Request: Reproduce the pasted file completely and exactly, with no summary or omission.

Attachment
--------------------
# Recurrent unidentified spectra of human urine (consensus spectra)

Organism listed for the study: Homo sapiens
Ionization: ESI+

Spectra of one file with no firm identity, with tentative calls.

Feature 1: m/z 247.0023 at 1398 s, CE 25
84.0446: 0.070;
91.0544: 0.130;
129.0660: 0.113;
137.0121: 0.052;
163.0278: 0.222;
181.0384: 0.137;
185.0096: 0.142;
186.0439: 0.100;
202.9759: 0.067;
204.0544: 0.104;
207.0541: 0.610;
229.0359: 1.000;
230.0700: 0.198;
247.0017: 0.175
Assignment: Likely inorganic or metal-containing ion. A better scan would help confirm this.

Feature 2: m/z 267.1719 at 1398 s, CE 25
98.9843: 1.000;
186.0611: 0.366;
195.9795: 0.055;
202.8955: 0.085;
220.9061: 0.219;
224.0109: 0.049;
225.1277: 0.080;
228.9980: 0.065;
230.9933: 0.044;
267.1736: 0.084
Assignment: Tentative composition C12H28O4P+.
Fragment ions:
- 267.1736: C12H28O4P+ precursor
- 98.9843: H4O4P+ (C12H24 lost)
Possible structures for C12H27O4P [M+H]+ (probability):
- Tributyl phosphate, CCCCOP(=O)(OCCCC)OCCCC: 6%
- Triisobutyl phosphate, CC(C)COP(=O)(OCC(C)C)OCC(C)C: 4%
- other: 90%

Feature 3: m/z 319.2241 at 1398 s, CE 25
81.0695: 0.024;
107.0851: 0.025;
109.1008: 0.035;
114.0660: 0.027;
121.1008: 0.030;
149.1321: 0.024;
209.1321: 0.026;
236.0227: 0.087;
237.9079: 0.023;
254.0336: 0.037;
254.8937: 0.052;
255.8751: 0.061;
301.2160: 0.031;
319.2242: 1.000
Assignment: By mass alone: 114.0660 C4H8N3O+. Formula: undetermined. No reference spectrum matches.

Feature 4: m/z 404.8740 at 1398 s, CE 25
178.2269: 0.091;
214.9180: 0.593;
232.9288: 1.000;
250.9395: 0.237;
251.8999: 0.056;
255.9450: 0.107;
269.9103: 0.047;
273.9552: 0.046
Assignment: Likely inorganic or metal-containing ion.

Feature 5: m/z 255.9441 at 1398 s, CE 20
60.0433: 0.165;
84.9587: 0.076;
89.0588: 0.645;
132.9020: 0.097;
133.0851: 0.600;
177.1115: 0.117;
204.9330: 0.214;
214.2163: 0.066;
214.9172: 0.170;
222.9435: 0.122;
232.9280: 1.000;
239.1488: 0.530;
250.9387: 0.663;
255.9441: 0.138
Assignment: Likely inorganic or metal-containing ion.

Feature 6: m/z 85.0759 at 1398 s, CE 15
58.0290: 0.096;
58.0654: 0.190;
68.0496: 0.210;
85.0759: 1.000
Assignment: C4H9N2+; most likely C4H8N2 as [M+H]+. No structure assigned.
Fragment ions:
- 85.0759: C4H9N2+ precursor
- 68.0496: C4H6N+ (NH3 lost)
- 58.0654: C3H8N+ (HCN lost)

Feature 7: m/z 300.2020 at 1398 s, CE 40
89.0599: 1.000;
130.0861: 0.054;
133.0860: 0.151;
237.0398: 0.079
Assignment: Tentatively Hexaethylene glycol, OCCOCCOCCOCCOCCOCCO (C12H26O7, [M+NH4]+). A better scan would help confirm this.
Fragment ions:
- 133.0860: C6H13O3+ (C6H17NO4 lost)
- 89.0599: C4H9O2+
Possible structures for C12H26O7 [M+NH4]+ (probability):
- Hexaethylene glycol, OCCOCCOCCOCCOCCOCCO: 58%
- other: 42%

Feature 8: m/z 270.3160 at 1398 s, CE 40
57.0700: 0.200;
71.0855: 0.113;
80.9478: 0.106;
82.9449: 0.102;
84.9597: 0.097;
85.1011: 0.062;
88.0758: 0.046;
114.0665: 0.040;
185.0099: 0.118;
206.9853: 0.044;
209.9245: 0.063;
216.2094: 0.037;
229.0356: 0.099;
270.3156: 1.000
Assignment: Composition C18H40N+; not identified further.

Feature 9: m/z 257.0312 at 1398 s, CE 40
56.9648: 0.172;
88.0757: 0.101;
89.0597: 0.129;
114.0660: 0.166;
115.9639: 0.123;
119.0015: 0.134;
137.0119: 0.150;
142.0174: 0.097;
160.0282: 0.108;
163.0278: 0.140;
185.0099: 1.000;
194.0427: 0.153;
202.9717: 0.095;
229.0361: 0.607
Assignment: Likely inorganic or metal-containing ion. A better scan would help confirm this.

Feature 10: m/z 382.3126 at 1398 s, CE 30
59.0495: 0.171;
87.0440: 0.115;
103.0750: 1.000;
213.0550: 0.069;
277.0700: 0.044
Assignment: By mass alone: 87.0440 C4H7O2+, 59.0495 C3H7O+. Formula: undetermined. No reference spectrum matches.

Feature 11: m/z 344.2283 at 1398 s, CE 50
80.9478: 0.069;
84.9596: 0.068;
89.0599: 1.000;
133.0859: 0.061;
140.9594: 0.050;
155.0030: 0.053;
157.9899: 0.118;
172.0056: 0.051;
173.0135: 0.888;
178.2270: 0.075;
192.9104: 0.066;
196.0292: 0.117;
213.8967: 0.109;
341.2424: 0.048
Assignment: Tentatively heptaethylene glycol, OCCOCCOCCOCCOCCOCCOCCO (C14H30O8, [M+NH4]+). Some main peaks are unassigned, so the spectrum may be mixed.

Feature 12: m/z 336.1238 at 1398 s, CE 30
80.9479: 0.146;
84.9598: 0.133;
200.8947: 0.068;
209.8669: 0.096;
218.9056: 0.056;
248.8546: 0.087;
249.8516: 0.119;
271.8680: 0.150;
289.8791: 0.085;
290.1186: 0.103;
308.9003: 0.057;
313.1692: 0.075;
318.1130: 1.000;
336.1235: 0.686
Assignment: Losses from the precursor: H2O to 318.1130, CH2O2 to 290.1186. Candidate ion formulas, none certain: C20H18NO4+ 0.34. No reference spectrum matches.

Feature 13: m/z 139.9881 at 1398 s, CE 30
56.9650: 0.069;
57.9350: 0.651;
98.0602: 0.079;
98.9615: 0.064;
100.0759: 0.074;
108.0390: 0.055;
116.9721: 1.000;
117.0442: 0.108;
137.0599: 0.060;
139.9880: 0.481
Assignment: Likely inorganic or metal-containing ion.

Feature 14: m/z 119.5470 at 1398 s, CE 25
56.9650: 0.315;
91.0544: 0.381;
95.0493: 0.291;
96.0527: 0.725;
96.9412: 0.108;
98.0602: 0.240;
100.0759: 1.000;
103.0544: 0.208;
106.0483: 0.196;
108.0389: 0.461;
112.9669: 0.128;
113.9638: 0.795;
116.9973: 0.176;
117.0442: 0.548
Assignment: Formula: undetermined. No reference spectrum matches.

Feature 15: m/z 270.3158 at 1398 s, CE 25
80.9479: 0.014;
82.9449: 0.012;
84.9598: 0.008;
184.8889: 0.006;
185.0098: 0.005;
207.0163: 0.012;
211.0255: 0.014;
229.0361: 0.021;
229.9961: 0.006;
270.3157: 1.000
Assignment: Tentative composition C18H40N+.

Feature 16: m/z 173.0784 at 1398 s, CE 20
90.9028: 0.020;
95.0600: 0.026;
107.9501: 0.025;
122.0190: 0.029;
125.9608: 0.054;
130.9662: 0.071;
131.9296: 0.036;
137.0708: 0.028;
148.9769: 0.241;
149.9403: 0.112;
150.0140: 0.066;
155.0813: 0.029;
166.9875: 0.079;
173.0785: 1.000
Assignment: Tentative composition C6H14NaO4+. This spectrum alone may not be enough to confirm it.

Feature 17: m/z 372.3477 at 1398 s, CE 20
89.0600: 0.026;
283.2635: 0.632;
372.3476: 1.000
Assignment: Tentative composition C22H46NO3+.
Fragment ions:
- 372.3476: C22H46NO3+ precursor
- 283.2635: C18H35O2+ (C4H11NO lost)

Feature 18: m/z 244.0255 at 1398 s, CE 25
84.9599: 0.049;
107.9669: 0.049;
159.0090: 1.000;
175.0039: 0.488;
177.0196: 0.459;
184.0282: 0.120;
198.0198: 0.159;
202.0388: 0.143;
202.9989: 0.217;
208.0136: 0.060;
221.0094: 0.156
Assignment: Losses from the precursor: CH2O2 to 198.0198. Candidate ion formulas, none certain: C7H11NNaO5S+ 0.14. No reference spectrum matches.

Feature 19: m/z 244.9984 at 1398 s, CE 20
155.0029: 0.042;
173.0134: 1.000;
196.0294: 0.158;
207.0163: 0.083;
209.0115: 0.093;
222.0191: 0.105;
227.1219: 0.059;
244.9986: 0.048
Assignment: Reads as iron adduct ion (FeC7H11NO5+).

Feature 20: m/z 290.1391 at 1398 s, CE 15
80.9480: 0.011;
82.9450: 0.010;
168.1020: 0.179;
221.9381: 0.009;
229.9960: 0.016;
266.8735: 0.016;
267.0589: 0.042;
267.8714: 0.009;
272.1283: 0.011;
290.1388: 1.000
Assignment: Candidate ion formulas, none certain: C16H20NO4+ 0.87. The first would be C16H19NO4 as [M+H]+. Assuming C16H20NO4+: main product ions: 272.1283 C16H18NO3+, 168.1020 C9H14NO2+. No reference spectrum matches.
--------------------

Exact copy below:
# Recurrent unidentified spectra of human urine (consensus spectra)

Organism listed for the study: Homo sapiens
Ionization: ESI+

Spectra of one file with no firm identity, with tentative calls.

Feature 1: m/z 247.0023 at 1398 s, CE 25
84.0446: 0.070;
91.0544: 0.130;
129.0660: 0.113;
137.0121: 0.052;
163.0278: 0.222;
181.0384: 0.137;
185.0096: 0.142;
186.0439: 0.100;
202.9759: 0.067;
204.0544: 0.104;
207.0541: 0.610;
229.0359: 1.000;
230.0700: 0.198;
247.0017: 0.175
Assignment: Likely inorganic or metal-containing ion. A better scan would help confirm this.

Feature 2: m/z 267.1719 at 1398 s, CE 25
98.9843: 1.000;
186.0611: 0.366;
195.9795: 0.055;
202.8955: 0.085;
220.9061: 0.219;
224.0109: 0.049;
225.1277: 0.080;
228.9980: 0.065;
230.9933: 0.044;
267.1736: 0.084
Assignment: Tentative composition C12H28O4P+.
Fragment ions:
- 267.1736: C12H28O4P+ precursor
- 98.9843: H4O4P+ (C12H24 lost)
Possible structures for C12H27O4P [M+H]+ (probability):
- Tributyl phosphate, CCCCOP(=O)(OCCCC)OCCCC: 6%
- Triisobutyl phosphate, CC(C)COP(=O)(OCC(C)C)OCC(C)C: 4%
- other: 90%

Feature 3: m/z 319.2241 at 1398 s, CE 25
81.0695: 0.024;
107.0851: 0.025;
109.1008: 0.035;
114.0660: 0.027;
121.1008: 0.030;
149.1321: 0.024;
209.1321: 0.026;
236.0227: 0.087;
237.9079: 0.023;
254.0336: 0.037;
254.8937: 0.052;
255.8751: 0.061;
301.2160: 0.031;
319.2242: 1.000
Assignment: By mass alone: 114.0660 C4H8N3O+. Formula: undetermined. No reference spectrum matches.

Feature 4: m/z 404.8740 at 1398 s, CE 25
178.2269: 0.091;
214.9180: 0.593;
232.9288: 1.000;
250.9395: 0.237;
251.8999: 0.056;
255.9450: 0.107;
269.9103: 0.047;
273.9552: 0.046
Assignment: Likely inorganic or metal-containing ion.

Feature 5: m/z 255.9441 at 1398 s, CE 20
60.0433: 0.165;
84.9587: 0.076;
89.0588: 0.645;
132.9020: 0.097;
133.0851: 0.600;
177.1115: 0.117;
204.9330: 0.214;
214.2163: 0.066;
214.9172: 0.170;
222.9435: 0.122;
232.9280: 1.000;
239.1488: 0.530;
250.9387: 0.663;
255.9441: 0.138
Assignment: Likely inorganic or metal-containing ion.

Feature 6: m/z 85.0759 at 1398 s, CE 15
58.0290: 0.096;
58.0654: 0.190;
68.0496: 0.210;
85.0759: 1.000
Assignment: C4H9N2+; most likely C4H8N2 as [M+H]+. No structure assigned.
Fragment ions:
- 85.0759: C4H9N2+ precursor
- 68.0496: C4H6N+ (NH3 lost)
- 58.0654: C3H8N+ (HCN lost)

Feature 7: m/z 300.2020 at 1398 s, CE 40
89.0599: 1.000;
130.0861: 0.054;
133.0860: 0.151;
237.0398: 0.079
Assignment: Tentatively Hexaethylene glycol, OCCOCCOCCOCCOCCOCCO (C12H26O7, [M+NH4]+). A better scan would help confirm this.
Fragment ions:
- 133.0860: C6H13O3+ (C6H17NO4 lost)
- 89.0599: C4H9O2+
Possible structures for C12H26O7 [M+NH4]+ (probability):
- Hexaethylene glycol, OCCOCCOCCOCCOCCOCCO: 58%
- other: 42%

Feature 8: m/z 270.3160 at 1398 s, CE 40
57.0700: 0.200;
71.0855: 0.113;
80.9478: 0.106;
82.9449: 0.102;
84.9597: 0.097;
85.1011: 0.062;
88.0758: 0.046;
114.0665: 0.040;
185.0099: 0.118;
206.9853: 0.044;
209.9245: 0.063;
216.2094: 0.037;
229.0356: 0.099;
270.3156: 1.000
Assignment: Composition C18H40N+; not identified further.

Feature 9: m/z 257.0312 at 1398 s, CE 40
56.9648: 0.172;
88.0757: 0.101;
89.0597: 0.129;
114.0660: 0.166;
115.9639: 0.123;
119.0015: 0.134;
137.0119: 0.150;
142.0174: 0.097;
160.0282: 0.108;
163.0278: 0.140;
185.0099: 1.000;
194.0427: 0.153;
202.9717: 0.095;
229.0361: 0.607
Assignment: Likely inorganic or metal-containing ion. A better scan would help confirm this.

Feature 10: m/z 382.3126 at 1398 s, CE 30
59.0495: 0.171;
87.0440: 0.115;
103.0750: 1.000;
213.0550: 0.069;
277.0700: 0.044
Assignment: By mass alone: 87.0440 C4H7O2+, 59.0495 C3H7O+. Formula: undetermined. No reference spectrum matches.

Feature 11: m/z 344.2283 at 1398 s, CE 50
80.9478: 0.069;
84.9596: 0.068;
89.0599: 1.000;
133.0859: 0.061;
140.9594: 0.050;
155.0030: 0.053;
157.9899: 0.118;
172.0056: 0.051;
173.0135: 0.888;
178.2270: 0.075;
192.9104: 0.066;
196.0292: 0.117;
213.8967: 0.109;
341.2424: 0.048
Assignment: Tentatively heptaethylene glycol, OCCOCCOCCOCCOCCOCCOCCO (C14H30O8, [M+NH4]+). Some main peaks are unassigned, so the spectrum may be mixed.

Feature 12: m/z 336.1238 at 1398 s, CE 30
80.9479: 0.146;
84.9598: 0.133;
200.8947: 0.068;
209.8669: 0.096;
218.9056: 0.056;
248.8546: 0.087;
249.8516: 0.119;
271.8680: 0.150;
289.8791: 0.085;
290.1186: 0.103;
308.9003: 0.057;
313.1692: 0.075;
318.1130: 1.000;
336.1235: 0.686
Assignment: Losses from the precursor: H2O to 318.1130, CH2O2 to 290.1186. Candidate ion formulas, none certain: C20H18NO4+ 0.34. No reference spectrum matches.

Feature 13: m/z 139.9881 at 1398 s, CE 30
56.9650: 0.069;
57.9350: 0.651;
98.0602: 0.079;
98.9615: 0.064;
100.0759: 0.074;
108.0390: 0.055;
116.9721: 1.000;
117.0442: 0.108;
137.0599: 0.060;
139.9880: 0.481
Assignment: Likely inorganic or metal-containing ion.

Feature 14: m/z 119.5470 at 1398 s, CE 25
56.9650: 0.315;
91.0544: 0.381;
95.0493: 0.291;
96.0527: 0.725;
96.9412: 0.108;
98.0602: 0.240;
100.0759: 1.000;
103.0544: 0.208;
106.0483: 0.196;
108.0389: 0.461;
112.9669: 0.128;
113.9638: 0.795;
116.9973: 0.176;
117.0442: 0.548
Assignment: Formula: undetermined. No reference spectrum matches.

Feature 15: m/z 270.3158 at 1398 s, CE 25
80.9479: 0.014;
82.9449: 0.012;
84.9598: 0.008;
184.8889: 0.006;
185.0098: 0.005;
207.0163: 0.012;
211.0255: 0.014;
229.0361: 0.021;
229.9961: 0.006;
270.3157: 1.000
Assignment: Tentative composition C18H40N+.

Feature 16: m/z 173.0784 at 1398 s, CE 20
90.9028: 0.020;
95.0600: 0.026;
107.9501: 0.025;
122.0190: 0.029;
125.9608: 0.054;
130.9662: 0.071;
131.9296: 0.036;
137.0708: 0.028;
148.9769: 0.241;
149.9403: 0.112;
150.0140: 0.066;
155.0813: 0.029;
166.9875: 0.079;
173.0785: 1.000
Assignment: Tentative composition C6H14NaO4+. This spectrum alone may not be enough to confirm it.

Feature 17: m/z 372.3477 at 1398 s, CE 20
89.0600: 0.026;
283.2635: 0.632;
372.3476: 1.000
Assignment: Tentative composition C22H46NO3+.
Fragment ions:
- 372.3476: C22H46NO3+ precursor
- 283.2635: C18H35O2+ (C4H11NO lost)

Feature 18: m/z 244.0255 at 1398 s, CE 25
84.9599: 0.049;
107.9669: 0.049;
159.0090: 1.000;
175.0039: 0.488;
177.0196: 0.459;
184.0282: 0.120;
198.0198: 0.159;
202.0388: 0.143;
202.9989: 0.217;
208.0136: 0.060;
221.0094: 0.156
Assignment: Losses from the precursor: CH2O2 to 198.0198. Candidate ion formulas, none certain: C7H11NNaO5S+ 0.14. No reference spectrum matches.

Feature 19: m/z 244.9984 at 1398 s, CE 20
155.0029: 0.042;
173.0134: 1.000;
196.0294: 0.158;
207.0163: 0.083;
209.0115: 0.093;
222.0191: 0.105;
227.1219: 0.059;
244.9986: 0.048
Assignment: Reads as iron adduct ion (FeC7H11NO5+).

Feature 20: m/z 290.1391 at 1398 s, CE 15
80.9480: 0.011;
82.9450: 0.010;
168.1020: 0.179;
221.9381: 0.009;
229.9960: 0.016;
266.8735: 0.016;
267.0589: 0.042;
267.8714: 0.009;
272.1283: 0.011;
290.1388: 1.000
Assignment: Candidate ion formulas, none certain: C16H20NO4+ 0.87. The first would be C16H19NO4 as [M+H]+. Assuming C16H20NO4+: main product ions: 272.1283 C16H18NO3+, 168.1020 C9H14NO2+. No reference spectrum matches.